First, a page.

The Department of Philosophy

The Department of Philosophy is home to a group of professors whose research is recognized across Canada and beyond. Our members have published in some of the best journals in the field, have national and international reputations for their work and have made contributions to important debates on a broad range of issues. And we take our teaching work just as seriously as our research; I’m sure you will enjoy learning from and with us.

We are a fairly small department, which means that we get to know our students very well—working hard to help them succeed. Some of our senior students participate in faculty research projects, getting first-hand experience with front-line research and learning important research skills. We also have a funded, student-staffed Philosophy Help Centre, where senior philosophy students provide advice and support to other philosophy students.  

Beyond the opportunities we create for students are those our students create for themselves (with our encouragement and support). The Department and the Philosophy Club organize activities and events every year, including talks from professors and graduate students as well as an annual undergraduate conference where our students get to present their best work. More recently, two of our younger professors have led a spring book reading and discussion event over a weekend in the Rockies. Because of our small size, philosophy students here have opportunities to get involved in things such as presenting papers and grading for our introduction to logic course, opportunities that are only open to graduate students at most other universities.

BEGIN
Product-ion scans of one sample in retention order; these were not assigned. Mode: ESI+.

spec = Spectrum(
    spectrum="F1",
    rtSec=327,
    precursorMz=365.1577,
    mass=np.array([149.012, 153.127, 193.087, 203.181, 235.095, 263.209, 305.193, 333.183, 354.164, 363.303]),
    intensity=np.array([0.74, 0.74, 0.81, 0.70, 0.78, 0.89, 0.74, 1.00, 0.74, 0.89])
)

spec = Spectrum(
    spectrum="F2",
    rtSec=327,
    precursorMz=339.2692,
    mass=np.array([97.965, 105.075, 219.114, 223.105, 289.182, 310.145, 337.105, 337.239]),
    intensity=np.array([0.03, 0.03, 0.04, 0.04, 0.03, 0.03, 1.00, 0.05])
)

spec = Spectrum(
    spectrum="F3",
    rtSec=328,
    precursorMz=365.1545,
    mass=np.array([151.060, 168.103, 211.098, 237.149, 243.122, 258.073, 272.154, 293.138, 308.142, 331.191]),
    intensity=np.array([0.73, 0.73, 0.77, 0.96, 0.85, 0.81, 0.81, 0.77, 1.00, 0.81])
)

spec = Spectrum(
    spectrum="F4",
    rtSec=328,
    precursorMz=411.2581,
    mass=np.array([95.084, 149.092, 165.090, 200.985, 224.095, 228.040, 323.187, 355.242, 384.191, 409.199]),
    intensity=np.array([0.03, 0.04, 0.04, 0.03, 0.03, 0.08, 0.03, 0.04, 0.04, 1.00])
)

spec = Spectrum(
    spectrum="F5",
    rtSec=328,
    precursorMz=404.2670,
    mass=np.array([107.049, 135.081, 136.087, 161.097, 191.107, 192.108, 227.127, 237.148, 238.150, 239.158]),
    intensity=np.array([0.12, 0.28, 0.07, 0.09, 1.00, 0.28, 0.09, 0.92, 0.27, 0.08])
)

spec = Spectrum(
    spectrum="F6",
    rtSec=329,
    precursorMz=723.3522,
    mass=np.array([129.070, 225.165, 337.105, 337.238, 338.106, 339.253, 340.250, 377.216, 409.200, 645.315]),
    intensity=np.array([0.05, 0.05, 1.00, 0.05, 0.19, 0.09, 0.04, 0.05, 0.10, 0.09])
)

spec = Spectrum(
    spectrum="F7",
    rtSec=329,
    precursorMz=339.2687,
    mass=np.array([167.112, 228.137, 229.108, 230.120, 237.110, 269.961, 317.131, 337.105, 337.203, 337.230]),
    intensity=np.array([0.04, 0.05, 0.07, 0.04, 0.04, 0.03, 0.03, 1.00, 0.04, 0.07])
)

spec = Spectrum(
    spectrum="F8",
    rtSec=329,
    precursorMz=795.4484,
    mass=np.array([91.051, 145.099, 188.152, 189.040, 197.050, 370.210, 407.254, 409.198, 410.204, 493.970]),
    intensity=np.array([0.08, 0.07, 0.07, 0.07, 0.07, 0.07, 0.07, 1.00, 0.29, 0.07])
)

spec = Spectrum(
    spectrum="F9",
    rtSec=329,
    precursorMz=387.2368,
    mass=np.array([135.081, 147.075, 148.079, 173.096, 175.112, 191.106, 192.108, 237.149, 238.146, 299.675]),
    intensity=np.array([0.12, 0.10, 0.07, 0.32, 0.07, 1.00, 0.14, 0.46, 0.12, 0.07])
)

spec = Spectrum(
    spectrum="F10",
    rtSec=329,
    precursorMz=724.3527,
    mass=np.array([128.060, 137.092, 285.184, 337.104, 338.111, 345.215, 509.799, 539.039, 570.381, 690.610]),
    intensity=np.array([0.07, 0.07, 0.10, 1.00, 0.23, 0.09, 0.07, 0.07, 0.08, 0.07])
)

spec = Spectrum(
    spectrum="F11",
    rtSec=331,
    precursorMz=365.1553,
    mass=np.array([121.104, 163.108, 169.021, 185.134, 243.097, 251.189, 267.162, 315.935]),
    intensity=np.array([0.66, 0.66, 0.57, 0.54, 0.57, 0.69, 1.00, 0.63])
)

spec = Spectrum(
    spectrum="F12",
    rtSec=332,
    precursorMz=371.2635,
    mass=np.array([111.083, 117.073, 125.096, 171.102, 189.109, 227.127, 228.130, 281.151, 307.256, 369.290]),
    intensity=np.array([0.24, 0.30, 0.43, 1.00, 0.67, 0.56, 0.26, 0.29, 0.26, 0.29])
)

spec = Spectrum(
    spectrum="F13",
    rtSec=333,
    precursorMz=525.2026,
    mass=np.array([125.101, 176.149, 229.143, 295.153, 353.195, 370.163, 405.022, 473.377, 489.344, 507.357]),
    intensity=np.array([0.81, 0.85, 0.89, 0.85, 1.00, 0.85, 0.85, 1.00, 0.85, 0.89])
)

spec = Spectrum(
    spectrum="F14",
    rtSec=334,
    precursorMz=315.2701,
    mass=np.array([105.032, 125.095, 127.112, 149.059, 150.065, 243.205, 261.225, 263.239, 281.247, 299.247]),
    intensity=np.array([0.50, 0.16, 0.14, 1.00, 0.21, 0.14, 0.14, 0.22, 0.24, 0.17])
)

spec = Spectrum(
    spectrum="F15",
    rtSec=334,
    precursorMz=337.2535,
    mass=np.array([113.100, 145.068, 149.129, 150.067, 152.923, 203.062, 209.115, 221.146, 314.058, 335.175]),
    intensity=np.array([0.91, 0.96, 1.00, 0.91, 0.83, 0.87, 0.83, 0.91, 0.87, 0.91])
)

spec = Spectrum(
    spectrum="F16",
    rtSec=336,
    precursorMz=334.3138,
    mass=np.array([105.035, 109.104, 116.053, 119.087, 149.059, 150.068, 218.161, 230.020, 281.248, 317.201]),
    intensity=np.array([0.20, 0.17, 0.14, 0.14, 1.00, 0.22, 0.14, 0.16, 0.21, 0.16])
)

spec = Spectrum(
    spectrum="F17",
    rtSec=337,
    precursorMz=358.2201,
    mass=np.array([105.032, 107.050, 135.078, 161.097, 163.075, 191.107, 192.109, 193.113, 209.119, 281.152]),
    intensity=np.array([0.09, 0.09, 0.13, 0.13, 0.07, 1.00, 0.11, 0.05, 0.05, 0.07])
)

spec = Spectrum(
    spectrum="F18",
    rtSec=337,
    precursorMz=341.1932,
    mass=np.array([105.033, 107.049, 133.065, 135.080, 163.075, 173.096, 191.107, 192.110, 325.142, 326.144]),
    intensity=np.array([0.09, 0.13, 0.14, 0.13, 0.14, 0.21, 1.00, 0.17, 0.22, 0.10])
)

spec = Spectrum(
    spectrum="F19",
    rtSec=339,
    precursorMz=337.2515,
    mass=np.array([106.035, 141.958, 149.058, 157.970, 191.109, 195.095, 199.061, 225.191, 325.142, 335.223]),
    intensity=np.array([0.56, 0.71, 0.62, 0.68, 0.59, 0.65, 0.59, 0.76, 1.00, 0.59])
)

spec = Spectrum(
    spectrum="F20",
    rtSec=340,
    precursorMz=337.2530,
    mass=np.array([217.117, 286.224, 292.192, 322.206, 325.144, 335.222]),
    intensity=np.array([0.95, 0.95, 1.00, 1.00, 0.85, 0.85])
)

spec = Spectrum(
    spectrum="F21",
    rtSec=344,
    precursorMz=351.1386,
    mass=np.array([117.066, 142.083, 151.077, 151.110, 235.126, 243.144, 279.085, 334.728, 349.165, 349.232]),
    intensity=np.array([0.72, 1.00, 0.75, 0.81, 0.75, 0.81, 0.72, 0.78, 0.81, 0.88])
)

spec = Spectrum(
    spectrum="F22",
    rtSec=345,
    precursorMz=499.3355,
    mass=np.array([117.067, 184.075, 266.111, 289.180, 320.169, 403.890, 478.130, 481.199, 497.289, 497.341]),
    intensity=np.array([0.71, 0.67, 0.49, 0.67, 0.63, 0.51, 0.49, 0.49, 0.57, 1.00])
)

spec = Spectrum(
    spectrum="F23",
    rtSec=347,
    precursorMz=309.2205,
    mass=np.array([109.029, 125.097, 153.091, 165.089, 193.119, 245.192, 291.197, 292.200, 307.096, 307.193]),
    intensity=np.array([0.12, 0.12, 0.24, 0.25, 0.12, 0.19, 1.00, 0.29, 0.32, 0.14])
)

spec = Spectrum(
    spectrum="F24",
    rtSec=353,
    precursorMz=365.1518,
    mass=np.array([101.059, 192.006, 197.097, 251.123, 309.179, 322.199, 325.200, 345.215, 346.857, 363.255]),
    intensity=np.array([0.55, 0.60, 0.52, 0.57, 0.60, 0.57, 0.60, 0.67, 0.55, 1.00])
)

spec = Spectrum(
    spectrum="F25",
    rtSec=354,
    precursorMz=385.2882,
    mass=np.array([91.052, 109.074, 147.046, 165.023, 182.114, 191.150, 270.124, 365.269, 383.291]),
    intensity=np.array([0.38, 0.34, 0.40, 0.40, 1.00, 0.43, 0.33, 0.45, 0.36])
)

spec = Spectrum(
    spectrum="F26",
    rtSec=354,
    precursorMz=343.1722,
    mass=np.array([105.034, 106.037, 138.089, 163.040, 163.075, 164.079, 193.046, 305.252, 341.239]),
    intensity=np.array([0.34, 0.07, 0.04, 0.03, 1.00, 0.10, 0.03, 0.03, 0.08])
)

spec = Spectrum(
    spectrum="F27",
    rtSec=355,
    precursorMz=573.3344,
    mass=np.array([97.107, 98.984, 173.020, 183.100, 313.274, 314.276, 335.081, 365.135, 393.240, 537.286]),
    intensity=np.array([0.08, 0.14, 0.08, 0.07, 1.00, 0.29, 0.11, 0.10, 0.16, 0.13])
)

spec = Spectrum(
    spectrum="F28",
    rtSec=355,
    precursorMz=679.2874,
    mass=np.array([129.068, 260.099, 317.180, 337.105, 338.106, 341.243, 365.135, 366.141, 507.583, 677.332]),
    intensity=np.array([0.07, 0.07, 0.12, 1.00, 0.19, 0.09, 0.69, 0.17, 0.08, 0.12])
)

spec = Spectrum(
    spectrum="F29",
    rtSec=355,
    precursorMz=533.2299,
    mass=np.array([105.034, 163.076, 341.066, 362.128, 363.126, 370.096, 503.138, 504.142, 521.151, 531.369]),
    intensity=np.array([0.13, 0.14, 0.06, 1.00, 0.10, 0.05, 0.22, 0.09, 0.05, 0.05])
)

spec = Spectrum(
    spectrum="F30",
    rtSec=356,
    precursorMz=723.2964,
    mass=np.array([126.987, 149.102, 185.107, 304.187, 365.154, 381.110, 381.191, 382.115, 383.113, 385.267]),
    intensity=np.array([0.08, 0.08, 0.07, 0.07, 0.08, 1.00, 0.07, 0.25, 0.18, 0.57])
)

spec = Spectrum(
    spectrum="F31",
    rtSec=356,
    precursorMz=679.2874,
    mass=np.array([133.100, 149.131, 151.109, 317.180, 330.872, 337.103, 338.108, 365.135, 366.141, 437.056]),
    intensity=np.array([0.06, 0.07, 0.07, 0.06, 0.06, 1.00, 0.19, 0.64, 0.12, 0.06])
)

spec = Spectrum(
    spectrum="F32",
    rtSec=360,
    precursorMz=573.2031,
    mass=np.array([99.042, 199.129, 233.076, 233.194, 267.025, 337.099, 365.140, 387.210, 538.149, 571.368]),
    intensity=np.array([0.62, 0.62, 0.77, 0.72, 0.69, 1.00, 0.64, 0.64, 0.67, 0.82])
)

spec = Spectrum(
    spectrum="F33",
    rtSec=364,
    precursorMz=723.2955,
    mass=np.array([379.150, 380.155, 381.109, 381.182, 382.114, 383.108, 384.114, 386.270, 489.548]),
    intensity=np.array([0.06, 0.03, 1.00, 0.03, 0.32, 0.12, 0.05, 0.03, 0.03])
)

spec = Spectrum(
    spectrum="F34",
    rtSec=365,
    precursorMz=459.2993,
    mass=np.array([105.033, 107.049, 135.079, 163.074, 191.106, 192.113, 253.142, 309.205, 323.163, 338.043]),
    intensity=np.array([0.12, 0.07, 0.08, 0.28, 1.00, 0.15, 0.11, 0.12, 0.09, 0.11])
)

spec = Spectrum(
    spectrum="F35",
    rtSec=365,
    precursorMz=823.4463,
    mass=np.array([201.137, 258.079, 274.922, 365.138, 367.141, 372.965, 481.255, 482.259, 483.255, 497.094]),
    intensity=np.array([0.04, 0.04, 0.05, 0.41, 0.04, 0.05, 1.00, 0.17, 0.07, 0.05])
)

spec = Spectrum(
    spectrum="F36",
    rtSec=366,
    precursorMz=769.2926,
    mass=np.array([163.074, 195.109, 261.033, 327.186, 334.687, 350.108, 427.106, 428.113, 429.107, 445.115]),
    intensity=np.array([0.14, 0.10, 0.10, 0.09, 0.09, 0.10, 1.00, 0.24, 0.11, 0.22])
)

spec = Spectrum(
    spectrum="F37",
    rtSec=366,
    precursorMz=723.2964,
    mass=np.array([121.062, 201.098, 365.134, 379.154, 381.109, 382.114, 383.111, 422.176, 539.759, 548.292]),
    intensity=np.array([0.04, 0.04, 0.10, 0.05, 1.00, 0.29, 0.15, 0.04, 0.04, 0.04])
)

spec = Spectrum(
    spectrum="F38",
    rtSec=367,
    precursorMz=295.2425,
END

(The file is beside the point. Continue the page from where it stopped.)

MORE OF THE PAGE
There are numerous branches within the study of philosophy, touching virtually every topic — from questions about God’s existence, through to aesthetic principles, to the concepts of space and time:

  • Justice and Goodness: Investigates questions about right and wrong, or good and evil, such as biomedical ethics or environmental philosophy.
  • Truth and Reality: Looks at truth and reality through areas such as logic, metaphysics, epistemology and the philosophy of science.
  • Social Philosophical Concerns: Delves into fundamental social philosophical issues addressed by political philosophy, ethics and the history of philosophy itself.
  • Scientific Philosophical Concerns: Focuses on the conditions under which enquiry produces genuine truth and accurate representations of objective reality.
  • Human Reasoning and Argumentation: Explores the ways in which human beings interact when they give and receive reasons.

If you have questions about philosophy at the University of Lethbridge, need assistance or advice, or if you would just like to stop by for a visit, please don’t hesitate to contact us.